This is part 2 of a series of posts recreating the debate between Jerome and Augustine over the passage in Galatians 2:11-14. Think of it as the “cliff notes” to a series of letters written between them as a series of blog comments. I added some interaction with more recent debates to highlight how the issues we face today are not much different than those faced in the early centuries of Christianity. The comments are based on how I thought the theologians might respond to modern theological issues based on the point of view they expressed in their letters. You might want to start with part 1 and read Jerome’s blog post and the earlier comments.
Comment Section for the Antioch Incident
Jerome, the high esteem that others hold you in is well deserved. Here in northern Africa we eagerly await your next set of translations of the Scriptures and ancient commentaries into the Latin. Thanks for updating everyone of your progress in your blog.I do hope you saw my comments regarding the use of the LXX that I left.
Regarding the events that took place in Antioch, you have appealed to the writings of those in the past and have asked if anyone holds to my opinion.The path you are taking us down is one well traveled. Like you Rob Bell, a popular writer, claims his views are orthodox appealing to the pool of diverse opinions that can be found among the ancient writers. He can even find many of the opinions he holds in Origen, yet that does not end the debate on “the fate of every person who ever lived”. Nor will it be the end to our debate.
I know that you hold Origen in high regard and where he holds to the truth we should accept him, but even you have had problems with some of his opinions on other matters. I only wish that you would apply your great learning and knowledge of this man and catalog his heresies for all to plainly see.
I, however, am not without support in the ancient writers. A hard working and well-read scholar like yourself is certainly familiar with the works of those great men who have labored for the gospel in ages past. Ambrose and Cyprian both share opinions that would agree with my own regarding the Antioch Incident.
As to the 7 names of men that share your view only 3 of them are credible as the rest have either left the church or had their writings and opinions censured.That leaves us with a score of 3-2 in your favor.
Not being as well read as you, I will be content to appeal to the Apostle Paul himself as my third supporter. Of course he is actually the only support that I really need because I place the Scriptures and the Apostle Paul above the opinions that are held by ancient writers no matter how wise and well educated they may be. I accept his testimony as true when he plainly said what Peter did was wrong. I do not accept that Paul presented as true that which he knew was false.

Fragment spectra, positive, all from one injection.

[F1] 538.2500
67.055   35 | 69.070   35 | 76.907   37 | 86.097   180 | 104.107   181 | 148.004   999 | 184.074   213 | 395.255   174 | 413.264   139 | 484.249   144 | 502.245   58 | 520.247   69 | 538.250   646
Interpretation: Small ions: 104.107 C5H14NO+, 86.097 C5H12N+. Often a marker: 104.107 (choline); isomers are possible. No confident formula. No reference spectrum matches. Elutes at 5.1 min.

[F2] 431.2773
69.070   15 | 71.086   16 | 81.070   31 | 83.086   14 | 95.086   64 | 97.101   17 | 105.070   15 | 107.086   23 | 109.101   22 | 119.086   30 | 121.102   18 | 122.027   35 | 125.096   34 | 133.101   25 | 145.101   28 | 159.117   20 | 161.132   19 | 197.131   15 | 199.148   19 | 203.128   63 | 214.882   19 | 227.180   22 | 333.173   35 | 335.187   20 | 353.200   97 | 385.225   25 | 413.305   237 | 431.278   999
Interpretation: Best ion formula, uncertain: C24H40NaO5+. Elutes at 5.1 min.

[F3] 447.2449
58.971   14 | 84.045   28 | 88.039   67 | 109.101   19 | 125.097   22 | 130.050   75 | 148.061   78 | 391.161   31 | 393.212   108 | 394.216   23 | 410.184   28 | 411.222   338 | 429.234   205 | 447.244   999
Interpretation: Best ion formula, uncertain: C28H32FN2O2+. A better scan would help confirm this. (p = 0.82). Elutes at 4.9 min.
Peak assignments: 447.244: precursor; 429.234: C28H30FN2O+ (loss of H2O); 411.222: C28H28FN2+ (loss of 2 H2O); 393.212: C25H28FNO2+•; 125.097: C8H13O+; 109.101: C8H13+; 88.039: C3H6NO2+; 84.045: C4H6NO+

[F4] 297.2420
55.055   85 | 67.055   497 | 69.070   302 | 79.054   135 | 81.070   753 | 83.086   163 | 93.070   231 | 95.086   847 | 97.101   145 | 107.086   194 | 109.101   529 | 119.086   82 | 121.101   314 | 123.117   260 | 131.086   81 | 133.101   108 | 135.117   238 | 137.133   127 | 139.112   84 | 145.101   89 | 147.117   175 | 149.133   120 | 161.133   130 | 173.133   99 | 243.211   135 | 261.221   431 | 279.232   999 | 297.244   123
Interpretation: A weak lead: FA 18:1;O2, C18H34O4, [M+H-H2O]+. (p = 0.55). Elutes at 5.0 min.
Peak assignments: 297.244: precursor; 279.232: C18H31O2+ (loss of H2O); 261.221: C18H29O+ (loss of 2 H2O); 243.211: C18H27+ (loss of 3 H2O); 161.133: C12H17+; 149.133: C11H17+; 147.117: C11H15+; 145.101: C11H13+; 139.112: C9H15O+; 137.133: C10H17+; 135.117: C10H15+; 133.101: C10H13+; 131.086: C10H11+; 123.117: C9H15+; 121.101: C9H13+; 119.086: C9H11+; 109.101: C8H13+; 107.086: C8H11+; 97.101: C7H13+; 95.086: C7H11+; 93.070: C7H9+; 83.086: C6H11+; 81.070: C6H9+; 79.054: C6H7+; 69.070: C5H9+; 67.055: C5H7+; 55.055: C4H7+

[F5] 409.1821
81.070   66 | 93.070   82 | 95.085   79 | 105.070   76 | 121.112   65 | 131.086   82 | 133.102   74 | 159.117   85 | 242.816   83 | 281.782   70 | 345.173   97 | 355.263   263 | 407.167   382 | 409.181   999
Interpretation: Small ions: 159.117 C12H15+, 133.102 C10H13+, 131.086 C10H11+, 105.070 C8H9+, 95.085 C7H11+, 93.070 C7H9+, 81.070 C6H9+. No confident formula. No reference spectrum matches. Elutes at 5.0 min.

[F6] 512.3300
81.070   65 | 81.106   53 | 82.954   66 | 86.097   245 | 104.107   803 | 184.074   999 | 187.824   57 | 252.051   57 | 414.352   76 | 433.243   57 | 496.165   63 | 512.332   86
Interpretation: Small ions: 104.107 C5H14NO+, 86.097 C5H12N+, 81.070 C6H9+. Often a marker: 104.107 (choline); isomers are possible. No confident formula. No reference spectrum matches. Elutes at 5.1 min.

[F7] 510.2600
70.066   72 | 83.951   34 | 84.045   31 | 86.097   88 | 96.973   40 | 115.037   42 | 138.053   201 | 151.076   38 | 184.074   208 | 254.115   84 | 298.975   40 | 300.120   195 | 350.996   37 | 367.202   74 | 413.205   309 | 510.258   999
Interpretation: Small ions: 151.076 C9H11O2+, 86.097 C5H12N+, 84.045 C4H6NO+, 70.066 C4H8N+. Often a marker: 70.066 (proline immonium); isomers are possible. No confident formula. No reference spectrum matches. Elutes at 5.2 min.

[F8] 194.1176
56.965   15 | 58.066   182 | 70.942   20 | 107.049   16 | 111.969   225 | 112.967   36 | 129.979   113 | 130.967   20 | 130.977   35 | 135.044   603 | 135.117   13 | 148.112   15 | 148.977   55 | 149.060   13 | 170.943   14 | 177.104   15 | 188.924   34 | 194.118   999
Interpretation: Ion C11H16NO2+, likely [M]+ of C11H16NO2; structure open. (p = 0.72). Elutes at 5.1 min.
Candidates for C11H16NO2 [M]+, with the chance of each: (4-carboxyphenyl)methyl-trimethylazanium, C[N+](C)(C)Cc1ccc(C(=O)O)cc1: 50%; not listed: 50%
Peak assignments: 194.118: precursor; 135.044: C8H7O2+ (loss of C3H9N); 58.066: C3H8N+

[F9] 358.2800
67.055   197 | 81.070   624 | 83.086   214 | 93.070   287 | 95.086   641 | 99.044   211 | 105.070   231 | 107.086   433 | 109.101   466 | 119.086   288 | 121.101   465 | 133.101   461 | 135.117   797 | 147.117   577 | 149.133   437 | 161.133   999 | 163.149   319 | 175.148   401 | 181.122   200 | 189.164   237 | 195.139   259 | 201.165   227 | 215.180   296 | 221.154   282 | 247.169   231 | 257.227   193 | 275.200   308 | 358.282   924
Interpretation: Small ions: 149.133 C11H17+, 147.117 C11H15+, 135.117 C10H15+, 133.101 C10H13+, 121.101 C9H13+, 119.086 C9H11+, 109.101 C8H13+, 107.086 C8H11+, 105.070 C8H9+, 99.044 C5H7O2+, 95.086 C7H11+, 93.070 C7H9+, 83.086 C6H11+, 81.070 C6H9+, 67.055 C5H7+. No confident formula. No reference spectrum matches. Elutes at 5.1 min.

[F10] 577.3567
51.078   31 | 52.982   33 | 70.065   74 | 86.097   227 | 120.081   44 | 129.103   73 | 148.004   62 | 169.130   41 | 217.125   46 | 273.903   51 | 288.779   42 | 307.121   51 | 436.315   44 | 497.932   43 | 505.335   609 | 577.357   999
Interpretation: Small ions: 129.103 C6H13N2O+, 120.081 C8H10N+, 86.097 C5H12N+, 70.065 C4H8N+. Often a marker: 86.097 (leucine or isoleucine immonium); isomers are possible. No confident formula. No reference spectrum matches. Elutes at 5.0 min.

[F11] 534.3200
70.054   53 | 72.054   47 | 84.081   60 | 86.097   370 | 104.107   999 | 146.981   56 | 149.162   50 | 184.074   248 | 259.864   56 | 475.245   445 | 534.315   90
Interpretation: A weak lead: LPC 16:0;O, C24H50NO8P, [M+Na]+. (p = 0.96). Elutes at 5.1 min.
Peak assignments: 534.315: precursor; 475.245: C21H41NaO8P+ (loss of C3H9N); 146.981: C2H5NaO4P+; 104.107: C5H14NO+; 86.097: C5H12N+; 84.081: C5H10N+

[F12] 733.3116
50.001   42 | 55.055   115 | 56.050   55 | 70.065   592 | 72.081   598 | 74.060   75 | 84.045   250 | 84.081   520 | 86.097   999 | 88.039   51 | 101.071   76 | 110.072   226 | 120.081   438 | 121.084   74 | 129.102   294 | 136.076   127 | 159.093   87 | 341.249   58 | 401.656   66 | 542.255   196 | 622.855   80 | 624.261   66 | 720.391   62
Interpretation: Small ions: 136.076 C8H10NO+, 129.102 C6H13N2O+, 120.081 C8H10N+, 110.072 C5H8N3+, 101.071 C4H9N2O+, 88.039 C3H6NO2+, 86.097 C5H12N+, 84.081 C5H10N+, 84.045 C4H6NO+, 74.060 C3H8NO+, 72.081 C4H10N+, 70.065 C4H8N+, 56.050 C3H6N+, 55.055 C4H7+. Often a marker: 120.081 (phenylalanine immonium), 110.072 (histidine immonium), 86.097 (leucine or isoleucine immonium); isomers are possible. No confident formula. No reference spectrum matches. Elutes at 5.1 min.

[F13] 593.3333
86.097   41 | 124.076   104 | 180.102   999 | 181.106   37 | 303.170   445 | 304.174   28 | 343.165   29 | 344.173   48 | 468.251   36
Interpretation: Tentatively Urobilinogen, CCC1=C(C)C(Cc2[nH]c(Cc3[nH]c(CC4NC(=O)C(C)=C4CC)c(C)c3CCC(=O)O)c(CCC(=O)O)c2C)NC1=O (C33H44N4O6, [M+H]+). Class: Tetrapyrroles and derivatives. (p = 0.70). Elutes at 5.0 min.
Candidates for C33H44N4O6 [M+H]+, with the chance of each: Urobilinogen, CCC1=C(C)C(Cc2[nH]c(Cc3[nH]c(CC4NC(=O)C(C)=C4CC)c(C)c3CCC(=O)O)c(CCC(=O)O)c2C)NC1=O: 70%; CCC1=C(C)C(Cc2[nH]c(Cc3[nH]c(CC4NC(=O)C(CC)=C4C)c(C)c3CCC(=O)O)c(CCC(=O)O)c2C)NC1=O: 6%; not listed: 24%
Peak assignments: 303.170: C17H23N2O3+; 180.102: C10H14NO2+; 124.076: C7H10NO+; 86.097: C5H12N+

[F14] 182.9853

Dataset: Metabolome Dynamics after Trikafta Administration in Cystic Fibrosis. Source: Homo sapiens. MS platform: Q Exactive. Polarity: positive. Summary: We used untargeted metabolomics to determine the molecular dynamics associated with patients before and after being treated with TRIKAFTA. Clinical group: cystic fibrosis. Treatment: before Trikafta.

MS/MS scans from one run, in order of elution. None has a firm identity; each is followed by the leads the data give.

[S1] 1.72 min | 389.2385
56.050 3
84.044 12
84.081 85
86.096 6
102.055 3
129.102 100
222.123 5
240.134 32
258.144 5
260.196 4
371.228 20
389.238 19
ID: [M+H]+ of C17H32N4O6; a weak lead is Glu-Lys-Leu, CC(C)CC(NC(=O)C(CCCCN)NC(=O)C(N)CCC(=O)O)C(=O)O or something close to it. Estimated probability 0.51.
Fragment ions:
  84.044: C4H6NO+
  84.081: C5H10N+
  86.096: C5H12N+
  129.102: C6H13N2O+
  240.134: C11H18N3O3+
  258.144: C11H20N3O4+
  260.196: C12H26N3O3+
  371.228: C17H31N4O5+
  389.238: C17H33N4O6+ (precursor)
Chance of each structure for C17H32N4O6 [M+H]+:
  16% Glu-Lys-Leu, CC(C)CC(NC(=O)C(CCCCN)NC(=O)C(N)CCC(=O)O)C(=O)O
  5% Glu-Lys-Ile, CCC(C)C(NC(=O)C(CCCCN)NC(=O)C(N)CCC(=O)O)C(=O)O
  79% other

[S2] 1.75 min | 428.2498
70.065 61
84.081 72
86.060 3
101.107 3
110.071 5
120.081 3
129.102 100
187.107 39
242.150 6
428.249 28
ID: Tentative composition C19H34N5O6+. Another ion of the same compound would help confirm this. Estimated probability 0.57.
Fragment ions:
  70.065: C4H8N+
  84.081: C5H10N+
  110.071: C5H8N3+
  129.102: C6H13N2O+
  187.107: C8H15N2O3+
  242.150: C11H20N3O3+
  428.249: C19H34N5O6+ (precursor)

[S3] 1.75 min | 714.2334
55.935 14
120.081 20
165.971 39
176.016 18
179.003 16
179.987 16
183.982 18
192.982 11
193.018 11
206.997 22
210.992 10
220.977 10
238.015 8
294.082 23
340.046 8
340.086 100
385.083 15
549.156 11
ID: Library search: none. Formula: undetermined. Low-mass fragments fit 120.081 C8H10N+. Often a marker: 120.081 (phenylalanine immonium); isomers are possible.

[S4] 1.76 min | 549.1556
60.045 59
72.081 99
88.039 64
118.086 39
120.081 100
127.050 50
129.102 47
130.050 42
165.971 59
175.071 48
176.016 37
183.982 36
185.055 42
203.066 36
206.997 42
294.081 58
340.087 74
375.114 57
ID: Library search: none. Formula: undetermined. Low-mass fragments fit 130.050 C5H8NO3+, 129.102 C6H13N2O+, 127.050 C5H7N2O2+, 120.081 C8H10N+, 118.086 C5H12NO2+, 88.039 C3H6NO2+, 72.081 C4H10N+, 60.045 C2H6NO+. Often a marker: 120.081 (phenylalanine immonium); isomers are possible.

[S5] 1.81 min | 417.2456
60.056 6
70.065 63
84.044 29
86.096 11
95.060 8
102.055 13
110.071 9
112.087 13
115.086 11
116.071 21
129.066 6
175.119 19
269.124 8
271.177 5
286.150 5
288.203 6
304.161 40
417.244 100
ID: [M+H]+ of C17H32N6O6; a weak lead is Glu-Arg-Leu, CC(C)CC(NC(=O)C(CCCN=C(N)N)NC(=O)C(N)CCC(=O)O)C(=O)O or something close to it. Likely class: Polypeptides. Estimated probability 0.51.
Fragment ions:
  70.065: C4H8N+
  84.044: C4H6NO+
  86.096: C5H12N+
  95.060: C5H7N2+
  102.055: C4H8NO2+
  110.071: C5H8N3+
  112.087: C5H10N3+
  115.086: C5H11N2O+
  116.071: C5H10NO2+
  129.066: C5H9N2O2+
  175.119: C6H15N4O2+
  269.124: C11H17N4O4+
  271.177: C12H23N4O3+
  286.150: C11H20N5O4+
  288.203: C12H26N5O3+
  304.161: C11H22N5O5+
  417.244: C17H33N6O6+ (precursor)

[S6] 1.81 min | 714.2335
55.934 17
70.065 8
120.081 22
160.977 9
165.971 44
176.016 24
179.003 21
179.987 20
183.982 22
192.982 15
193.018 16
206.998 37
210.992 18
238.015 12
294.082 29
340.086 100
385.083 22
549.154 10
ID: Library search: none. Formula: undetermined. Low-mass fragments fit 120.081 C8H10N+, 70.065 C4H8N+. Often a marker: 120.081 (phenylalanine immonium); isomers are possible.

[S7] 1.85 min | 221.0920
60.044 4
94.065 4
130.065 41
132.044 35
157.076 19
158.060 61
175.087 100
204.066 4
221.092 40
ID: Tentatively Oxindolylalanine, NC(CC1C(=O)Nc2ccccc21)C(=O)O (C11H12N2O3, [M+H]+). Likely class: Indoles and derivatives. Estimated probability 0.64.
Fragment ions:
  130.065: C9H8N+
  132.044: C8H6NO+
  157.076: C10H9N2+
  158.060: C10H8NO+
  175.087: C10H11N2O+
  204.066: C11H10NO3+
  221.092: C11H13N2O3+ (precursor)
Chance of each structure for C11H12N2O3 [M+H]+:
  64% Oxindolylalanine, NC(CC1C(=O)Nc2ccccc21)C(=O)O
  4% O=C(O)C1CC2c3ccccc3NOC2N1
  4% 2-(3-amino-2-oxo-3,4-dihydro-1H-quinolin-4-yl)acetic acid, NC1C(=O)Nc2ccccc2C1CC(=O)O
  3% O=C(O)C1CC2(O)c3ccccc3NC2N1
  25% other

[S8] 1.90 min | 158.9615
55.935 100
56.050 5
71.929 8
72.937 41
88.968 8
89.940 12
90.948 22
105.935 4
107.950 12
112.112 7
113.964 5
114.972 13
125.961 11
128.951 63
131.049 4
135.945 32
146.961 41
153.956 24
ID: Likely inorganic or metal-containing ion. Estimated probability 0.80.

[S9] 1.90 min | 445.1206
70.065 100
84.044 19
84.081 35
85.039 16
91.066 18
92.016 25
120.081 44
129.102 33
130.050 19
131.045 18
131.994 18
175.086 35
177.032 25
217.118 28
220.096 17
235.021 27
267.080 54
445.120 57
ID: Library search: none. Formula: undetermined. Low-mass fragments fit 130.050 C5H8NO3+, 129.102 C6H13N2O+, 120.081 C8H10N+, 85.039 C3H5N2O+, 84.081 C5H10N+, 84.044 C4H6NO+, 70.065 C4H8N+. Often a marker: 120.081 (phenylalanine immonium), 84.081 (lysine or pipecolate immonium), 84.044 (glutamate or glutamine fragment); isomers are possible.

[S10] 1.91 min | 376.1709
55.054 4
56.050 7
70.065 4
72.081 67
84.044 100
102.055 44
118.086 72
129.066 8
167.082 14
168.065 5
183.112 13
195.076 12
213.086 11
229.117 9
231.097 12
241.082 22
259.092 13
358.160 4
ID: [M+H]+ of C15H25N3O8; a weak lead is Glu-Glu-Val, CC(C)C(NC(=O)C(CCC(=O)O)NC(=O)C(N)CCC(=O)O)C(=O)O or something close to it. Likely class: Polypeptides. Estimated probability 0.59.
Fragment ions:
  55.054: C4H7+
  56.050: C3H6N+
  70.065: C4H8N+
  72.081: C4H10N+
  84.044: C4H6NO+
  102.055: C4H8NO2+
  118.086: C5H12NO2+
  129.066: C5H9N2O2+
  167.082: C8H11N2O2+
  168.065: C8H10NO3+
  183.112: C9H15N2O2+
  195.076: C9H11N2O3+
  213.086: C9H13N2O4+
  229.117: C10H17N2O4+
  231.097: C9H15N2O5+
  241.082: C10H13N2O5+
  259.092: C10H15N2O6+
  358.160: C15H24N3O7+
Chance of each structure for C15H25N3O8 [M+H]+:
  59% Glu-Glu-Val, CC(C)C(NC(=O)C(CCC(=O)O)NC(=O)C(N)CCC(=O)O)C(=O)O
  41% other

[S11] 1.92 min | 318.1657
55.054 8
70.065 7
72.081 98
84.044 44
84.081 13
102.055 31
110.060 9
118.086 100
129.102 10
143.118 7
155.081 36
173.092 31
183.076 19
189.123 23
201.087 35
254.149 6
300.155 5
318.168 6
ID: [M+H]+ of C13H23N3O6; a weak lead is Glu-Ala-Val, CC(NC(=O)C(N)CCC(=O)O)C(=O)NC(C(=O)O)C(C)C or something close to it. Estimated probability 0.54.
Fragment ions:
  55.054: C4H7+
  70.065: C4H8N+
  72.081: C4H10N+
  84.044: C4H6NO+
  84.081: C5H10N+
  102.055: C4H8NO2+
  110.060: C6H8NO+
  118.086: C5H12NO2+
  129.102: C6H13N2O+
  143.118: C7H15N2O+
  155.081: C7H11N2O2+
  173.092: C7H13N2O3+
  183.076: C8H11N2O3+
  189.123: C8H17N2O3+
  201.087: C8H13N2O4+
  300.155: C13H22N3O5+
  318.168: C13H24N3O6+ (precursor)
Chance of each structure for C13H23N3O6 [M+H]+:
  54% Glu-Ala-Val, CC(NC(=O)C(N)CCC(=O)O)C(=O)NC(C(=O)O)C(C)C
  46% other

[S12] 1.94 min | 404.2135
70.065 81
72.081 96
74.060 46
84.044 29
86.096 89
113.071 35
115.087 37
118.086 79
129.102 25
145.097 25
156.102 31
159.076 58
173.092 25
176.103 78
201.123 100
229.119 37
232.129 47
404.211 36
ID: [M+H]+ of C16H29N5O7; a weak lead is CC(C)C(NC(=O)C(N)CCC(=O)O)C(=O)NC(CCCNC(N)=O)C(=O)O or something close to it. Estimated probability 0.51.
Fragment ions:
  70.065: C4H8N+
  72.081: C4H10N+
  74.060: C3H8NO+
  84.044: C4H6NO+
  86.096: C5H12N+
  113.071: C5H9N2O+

Augustine, when time permits I will provide a more capable defense of this view, so that you do not accuse me of resting my opinion solely on the views of others. I am diligently working on translating the Scriptures as you well know, and hope to complete the Latin Vulgate soon.
I must point out to you that you ignore the task that I gave all who disagree with the opinion I expressed. If you wish to refute me then the burden lies with you to show how Paul was correct in condemning Peter for actions that he both condoned and practiced.
When ever you present me with the gift of a response, I accept your words as sincere representing what you both think and affirm. I do not assume that you are deceiving me by saying things that you don’t actually mean.
Why would I not give Paul the same benefit of the doubt?
You are correct, we must examine the case by which Paul is accused of hypocrisy for condemning what he knew was right. But we must also examine whether Paul merely pretended to observe the law as you contend or consider the possibility that he actually performed Jewish rites without hypocrisy. For I cannot see how any case of hypocrisy is much better than the other. Are we really to choose between these options of 1) Paul condemned an action he knew to be right 2) Paul and Peter pretended to follow the Law and 3) Paul and Peter staged a rebuke. None of these seem worthy of these great men.
But my question still stands. Do the sacred books record falsehoods that the author presents as truth?
If this is the case we have no ground to stand on. How are we to seriously contend with a scholar like Peter Enns. He has adopted the view that Paul wrote falsely (even if Paul did not know it was a falsehood) when he wrote in Romans of the first Adam and the introduction of sin into this world?
Do you know how hard it would have been to deal with Pelagius and his notions of sin and the nature of man if these passages were not true. If he, as you do, could relegate as false any verse that demonstrated the folly of his ideas how would we be able to affirm anything as true. He could supply any meaning to a passage that suits his own opinions and call that the intended meaning. It would lead to chaos! I urge you to reconsider what you have written and write a rebuttal.
History merely repeats itself. It has all been done before. Nothing under the sun is truly new. (Eccles 1:9 NLT)